Falling within the Information Society Theme
, we are specifically hoping to attract applicants interested in bio-inspired computing and optimisation.
Please contact me for further details.
My interests lie the area of Biologically Inspired Computing, in particular Artificial Immune Systems (AIS). I undertake research in three main areas: optimisation, self-organising and self-adaptive systems, and understanding biological systems.
- Hyper-heuristics as a practical method of solving optimisation problems encountered in the real world, e.g packing, scheduling and routing
- Use of optimisation techniques to minimise carbon emissions and in low-carbon technologies and renewable energy sector
- Optimisation systems that learn from experience and self-improve over time
Understanding biological systems
- How can ideas from complex biological systems effectively be transferred to algorithms for use in engineered systems, through a process of modelling and abstraction ?
- Understanding the role of complex networks in biological systems - in particular, understanding through modelling and simulation how the topology of a biological network ultimately influences the
functionality of that network.
- Fundamentals of Collective, Adaptive Systems
Self-adaptive and Self-organising Systems
- Applying immunological and other biological inspiration to building self-maintaining,
adaptive, autonomous, distributed systems which have
to continuously operate inside some kind of viability zone
- Learning in autonomous systems e.g evolutionary robotics
- Adaptation and learning in distributed systems such as wireless sensor networks
Prof. Hart gained a 1st Class Honours Degree in Chemistry from the University of Oxford, followed by an MSc in Artificial Intelligence from the University of Edinburgh. Her PhD, also from the University of Edinburgh, explored the use of immunology as an inspiration for computing, examining a range of techniques applied to optimisation and data classification problems.
She moved to Edinburgh Napier University in 2000 as a lecturer, and was promoted to a Chair in 2008 in Natural Computation. She continues to research in the area of developing novel bio-inspired techniques for solving a range of real-world optimisation and classification problems, as well as exploring the fundamental properties of immune-inspired computing through modelling and simulation.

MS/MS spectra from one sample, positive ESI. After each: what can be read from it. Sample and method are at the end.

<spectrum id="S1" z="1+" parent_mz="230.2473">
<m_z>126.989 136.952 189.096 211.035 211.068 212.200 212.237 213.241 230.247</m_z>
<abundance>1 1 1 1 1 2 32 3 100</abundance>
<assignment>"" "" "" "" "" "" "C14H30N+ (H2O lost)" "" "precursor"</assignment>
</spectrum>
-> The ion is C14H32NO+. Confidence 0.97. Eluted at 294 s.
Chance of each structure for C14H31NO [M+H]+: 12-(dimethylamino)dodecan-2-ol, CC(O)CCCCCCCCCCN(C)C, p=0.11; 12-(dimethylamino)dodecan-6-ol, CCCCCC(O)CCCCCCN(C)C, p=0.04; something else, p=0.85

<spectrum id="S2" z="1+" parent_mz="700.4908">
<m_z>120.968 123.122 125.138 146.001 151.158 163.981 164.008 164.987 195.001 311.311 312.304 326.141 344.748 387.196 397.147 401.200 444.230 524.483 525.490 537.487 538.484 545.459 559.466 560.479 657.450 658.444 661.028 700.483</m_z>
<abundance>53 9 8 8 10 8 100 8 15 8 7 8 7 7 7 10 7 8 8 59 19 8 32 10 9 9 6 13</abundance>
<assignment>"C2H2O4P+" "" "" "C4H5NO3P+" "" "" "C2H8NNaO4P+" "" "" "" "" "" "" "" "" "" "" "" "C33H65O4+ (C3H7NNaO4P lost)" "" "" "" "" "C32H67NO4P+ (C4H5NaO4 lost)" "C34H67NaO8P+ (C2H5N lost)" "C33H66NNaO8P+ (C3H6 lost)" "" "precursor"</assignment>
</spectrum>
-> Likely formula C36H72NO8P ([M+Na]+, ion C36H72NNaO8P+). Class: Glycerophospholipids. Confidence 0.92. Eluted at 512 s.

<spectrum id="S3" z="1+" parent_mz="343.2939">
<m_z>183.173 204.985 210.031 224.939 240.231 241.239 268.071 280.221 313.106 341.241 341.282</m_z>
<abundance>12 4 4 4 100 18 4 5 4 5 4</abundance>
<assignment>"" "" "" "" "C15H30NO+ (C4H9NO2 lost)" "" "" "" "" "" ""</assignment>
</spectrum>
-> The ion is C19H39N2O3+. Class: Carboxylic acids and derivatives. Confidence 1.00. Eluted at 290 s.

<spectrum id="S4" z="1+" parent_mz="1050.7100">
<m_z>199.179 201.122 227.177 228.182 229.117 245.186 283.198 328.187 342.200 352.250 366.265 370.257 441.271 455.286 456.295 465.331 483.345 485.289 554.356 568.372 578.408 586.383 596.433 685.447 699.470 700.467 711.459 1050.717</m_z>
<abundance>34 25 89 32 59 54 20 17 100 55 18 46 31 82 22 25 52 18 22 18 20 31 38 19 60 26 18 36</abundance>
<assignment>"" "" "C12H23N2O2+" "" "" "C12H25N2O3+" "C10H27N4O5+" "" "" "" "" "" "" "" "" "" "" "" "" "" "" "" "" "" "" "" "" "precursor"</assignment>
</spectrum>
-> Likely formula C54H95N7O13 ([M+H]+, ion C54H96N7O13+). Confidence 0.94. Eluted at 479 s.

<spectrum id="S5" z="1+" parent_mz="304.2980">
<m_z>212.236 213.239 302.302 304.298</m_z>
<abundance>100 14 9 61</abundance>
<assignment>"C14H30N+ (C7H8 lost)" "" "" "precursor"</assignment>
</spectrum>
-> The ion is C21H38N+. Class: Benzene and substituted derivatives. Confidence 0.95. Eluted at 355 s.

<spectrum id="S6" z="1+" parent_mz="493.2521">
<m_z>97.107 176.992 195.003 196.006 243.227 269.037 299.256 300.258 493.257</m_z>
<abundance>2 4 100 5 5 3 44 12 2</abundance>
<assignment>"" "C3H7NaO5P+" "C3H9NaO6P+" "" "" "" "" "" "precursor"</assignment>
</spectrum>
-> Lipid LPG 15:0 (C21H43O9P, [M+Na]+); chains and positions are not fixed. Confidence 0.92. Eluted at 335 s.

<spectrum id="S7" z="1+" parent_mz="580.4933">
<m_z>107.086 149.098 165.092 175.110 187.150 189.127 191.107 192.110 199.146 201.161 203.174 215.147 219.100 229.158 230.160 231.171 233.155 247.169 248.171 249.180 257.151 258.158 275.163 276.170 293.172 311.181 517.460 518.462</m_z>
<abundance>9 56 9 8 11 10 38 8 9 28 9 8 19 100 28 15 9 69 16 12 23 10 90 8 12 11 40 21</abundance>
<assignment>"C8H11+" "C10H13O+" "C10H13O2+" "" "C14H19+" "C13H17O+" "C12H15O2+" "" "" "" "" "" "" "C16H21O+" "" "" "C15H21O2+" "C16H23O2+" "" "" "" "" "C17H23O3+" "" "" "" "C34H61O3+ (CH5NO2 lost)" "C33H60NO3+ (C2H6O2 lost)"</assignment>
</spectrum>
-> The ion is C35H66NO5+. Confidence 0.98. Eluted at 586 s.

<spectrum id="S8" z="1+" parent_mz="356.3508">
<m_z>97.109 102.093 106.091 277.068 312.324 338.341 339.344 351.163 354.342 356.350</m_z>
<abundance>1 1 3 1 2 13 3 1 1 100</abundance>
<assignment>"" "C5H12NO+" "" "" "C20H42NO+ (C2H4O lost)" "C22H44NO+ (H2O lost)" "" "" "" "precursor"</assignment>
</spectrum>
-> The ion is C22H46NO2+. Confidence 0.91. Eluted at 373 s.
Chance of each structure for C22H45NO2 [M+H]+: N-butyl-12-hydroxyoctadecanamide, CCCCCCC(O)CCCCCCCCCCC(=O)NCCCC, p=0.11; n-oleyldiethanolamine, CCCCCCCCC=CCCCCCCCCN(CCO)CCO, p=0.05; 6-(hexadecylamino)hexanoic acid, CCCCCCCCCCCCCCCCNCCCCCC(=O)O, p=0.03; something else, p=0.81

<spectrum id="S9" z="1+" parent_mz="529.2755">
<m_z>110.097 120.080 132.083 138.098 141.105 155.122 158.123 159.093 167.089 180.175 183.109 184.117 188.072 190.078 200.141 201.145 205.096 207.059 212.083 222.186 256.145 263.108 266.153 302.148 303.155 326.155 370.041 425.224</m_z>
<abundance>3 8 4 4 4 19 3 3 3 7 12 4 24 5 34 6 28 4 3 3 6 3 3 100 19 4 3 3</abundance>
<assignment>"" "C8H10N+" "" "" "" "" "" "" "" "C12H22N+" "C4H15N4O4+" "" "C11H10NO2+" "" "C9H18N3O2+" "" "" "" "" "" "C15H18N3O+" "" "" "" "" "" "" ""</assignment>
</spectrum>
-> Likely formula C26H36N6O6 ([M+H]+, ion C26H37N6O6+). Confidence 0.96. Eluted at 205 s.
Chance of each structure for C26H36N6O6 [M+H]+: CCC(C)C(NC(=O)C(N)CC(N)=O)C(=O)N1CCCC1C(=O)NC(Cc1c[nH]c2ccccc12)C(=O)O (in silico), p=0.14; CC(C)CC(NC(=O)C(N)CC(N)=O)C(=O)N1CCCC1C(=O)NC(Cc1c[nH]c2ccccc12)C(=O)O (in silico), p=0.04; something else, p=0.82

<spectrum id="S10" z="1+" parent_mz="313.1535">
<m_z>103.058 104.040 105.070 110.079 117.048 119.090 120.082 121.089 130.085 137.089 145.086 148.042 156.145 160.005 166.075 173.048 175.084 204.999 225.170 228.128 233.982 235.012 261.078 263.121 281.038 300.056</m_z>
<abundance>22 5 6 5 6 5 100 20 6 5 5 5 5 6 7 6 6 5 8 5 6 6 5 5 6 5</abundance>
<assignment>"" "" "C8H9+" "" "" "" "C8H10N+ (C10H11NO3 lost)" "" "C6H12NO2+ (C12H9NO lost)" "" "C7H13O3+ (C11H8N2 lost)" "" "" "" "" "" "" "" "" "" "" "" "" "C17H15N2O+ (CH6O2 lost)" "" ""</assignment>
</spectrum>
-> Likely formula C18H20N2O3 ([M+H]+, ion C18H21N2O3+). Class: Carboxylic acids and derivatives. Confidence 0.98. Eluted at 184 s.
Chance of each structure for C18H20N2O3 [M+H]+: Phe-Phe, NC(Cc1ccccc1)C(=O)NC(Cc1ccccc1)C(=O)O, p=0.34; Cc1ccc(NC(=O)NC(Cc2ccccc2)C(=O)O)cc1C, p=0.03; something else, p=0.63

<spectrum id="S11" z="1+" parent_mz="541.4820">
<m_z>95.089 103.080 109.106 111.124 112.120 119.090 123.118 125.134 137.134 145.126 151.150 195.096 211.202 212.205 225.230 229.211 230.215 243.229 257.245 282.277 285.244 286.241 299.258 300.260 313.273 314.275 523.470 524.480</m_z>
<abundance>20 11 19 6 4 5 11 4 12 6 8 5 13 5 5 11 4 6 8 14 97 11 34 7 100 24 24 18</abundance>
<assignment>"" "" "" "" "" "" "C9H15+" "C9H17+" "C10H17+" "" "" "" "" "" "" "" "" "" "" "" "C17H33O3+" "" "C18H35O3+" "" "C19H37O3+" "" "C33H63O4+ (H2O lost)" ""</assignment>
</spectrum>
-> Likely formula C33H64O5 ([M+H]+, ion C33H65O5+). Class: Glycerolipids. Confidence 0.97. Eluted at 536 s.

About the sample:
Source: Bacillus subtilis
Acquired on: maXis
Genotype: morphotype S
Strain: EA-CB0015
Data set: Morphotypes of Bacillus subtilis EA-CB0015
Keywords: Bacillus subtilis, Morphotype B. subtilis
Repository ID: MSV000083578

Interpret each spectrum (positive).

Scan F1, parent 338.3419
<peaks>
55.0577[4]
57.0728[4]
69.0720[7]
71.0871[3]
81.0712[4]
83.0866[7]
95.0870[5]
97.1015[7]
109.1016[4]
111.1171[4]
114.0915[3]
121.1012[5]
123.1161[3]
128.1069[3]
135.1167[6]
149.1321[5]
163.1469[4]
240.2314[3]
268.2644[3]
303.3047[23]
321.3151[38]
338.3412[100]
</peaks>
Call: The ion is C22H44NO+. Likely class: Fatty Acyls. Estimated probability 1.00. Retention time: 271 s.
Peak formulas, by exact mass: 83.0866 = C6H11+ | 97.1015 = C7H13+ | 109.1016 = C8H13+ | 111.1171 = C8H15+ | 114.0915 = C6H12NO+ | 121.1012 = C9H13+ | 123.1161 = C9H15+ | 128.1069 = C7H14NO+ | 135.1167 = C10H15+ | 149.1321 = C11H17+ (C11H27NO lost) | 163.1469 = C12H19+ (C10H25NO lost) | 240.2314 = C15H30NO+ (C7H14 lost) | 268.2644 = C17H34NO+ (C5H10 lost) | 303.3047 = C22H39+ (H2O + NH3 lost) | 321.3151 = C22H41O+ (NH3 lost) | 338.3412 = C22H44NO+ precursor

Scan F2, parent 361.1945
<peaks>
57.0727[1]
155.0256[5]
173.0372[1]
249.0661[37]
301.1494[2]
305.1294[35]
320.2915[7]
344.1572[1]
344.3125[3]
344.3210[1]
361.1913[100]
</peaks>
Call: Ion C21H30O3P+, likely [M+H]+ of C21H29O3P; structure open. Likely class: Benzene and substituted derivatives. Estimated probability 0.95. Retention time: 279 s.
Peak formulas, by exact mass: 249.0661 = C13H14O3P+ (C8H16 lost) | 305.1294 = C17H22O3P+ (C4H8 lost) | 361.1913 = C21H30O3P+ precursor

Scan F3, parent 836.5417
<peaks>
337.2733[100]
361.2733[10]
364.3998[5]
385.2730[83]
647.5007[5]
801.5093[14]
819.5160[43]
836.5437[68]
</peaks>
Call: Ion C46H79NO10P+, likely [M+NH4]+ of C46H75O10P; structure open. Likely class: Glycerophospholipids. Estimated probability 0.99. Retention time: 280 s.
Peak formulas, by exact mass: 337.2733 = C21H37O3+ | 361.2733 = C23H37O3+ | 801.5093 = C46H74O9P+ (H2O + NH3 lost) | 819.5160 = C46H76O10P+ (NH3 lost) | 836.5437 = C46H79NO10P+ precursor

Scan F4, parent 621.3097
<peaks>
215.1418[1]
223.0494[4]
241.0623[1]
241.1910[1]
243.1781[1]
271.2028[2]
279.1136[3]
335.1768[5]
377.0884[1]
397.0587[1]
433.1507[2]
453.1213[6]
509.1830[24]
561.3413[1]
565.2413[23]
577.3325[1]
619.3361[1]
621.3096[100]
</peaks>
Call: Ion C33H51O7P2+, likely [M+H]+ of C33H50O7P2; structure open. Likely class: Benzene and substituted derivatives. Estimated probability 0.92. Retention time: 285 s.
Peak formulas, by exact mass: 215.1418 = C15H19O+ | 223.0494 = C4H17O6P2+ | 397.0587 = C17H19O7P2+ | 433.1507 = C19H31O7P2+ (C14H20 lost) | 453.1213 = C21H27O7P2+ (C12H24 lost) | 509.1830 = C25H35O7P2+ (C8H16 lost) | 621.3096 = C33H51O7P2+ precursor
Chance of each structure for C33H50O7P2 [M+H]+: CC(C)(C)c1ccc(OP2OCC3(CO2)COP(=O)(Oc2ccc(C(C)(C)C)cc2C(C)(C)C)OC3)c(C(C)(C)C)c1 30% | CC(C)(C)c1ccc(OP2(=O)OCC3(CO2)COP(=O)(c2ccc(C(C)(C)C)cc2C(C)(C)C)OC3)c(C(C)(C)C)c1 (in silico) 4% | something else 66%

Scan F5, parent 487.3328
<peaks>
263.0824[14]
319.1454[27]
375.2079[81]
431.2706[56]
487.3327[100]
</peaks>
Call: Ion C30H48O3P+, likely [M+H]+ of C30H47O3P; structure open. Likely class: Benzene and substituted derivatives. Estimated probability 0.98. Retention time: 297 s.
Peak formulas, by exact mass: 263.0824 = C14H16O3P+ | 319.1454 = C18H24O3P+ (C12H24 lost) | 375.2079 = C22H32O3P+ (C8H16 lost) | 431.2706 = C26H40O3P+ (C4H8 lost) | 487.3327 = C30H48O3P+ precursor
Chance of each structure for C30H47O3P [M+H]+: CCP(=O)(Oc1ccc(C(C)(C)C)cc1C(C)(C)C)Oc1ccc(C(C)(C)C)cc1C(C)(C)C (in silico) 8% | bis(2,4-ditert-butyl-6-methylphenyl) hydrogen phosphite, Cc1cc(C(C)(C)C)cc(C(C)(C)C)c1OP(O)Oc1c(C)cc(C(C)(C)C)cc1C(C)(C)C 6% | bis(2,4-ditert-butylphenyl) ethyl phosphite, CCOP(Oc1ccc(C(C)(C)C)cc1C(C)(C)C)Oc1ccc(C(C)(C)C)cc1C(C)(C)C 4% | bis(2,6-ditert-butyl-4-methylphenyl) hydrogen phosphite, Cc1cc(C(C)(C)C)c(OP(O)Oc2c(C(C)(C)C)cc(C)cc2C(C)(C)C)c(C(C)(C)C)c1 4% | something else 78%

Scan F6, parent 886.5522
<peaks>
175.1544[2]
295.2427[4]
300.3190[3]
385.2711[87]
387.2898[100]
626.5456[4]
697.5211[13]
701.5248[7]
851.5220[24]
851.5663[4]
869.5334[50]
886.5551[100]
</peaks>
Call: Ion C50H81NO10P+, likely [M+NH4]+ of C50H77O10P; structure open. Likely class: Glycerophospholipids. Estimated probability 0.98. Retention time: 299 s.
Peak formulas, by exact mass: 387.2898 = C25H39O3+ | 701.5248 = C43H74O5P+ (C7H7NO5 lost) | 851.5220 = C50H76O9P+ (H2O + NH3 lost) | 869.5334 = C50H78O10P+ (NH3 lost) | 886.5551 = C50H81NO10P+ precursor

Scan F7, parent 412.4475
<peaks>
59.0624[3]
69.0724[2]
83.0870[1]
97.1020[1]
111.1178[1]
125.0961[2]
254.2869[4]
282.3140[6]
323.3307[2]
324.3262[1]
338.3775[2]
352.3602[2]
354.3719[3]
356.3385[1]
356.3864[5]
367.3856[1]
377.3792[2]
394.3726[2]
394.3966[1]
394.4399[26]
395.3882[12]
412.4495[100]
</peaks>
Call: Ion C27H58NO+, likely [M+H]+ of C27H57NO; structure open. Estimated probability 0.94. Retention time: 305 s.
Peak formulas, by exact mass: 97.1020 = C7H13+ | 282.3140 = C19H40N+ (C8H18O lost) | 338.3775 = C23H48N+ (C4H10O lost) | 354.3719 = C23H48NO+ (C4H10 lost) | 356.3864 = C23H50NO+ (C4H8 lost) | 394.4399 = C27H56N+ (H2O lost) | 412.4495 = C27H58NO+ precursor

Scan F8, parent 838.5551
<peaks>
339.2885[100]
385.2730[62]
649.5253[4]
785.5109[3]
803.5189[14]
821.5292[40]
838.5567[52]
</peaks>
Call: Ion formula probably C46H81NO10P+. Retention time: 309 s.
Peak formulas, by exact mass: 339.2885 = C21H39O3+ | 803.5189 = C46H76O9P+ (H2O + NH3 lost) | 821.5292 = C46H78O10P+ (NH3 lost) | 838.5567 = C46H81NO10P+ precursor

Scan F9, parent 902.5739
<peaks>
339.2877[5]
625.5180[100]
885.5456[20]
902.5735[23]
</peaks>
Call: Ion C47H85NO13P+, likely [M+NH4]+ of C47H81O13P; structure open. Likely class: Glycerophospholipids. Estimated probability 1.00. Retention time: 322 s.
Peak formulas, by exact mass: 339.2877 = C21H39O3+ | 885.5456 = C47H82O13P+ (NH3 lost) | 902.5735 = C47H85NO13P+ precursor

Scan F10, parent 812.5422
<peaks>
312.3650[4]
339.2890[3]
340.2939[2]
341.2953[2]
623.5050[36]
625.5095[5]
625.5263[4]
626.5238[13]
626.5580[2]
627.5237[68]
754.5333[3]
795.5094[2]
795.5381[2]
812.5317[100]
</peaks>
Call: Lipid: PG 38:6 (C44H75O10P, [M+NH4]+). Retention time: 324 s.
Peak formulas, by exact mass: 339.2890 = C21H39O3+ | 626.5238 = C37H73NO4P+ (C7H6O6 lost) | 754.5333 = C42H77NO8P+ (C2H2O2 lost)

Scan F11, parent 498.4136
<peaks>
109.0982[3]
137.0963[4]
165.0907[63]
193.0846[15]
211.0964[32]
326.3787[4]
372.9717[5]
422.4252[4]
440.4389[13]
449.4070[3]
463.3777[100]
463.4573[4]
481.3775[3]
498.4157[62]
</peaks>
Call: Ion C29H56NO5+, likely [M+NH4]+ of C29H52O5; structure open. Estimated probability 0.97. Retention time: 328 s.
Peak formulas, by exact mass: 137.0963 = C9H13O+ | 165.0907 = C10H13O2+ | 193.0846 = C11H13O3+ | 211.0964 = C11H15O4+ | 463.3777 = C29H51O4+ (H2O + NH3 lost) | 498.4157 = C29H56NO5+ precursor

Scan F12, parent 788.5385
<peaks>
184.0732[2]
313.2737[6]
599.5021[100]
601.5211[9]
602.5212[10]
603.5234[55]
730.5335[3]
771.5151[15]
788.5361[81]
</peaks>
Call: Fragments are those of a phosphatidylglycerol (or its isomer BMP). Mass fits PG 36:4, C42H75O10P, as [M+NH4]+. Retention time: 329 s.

Hart, E. (2017). Impact of selection methods on the diversity of many-objective Pareto set approximations. Procedia Computer Science 00 (2017) 000–000 21st International Conference on Knowledge Based and Intelligent Information and Engineering Systems, , (In press), 1-10.
Cabri, G. (2016). Artificial Immunology for Collective Adaptive Systems Design and Implementation. ACM Transactions on Autonomous and Adaptive Systems (TAAS), 11, (2), .
Sim, K. (2016). A Hyper-Heuristic Ensemble Method for Static Job-shop Scheduling. Evolutionary Computation, (pre-print, accepted for publication May 2016), (), .
Paechter, B. (2016). Analysing the performance of migrating birds optimisation approaches for large scale continuous problems. In: (Ed.) Parallel Problem Solving from Nature -- PPSN XIV: 14th International Conference, Edinburgh, UK, September 17-21, 2016, Proceedings, , () ( ed.). (pp. 134-144). : . Springer International Publishing.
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Blades, A. (2017). Machine Learning for Algorithm Selection (BEng (Hons) Software Engineering Dissertation). Edinburgh Napier University (Hart, E.,
Kahembwe, E. (2014). A Flexible Framework for Analysing Genetic Algorithms In Go (BSc (Hons) Games Development Dissertation). Edinburgh Napier University (Kerridge, J.,
Maroulis, G. (2014). Comparison between Maximum Entropy and Naïve Bayes classifiers: Case study; Appliance of Machine Learning Algorithms to an Odesk’s Corporation Dataset (MSc Information Systems Development Dissertation). Edinburgh Napier University (Hart, E.,
McMillan, C. (2014). Comparison of Pathfinding Algorithms Using the GPGPU (BEng (Hons) Games Development Dissertation). Edinburgh Napier University (Hart, E.,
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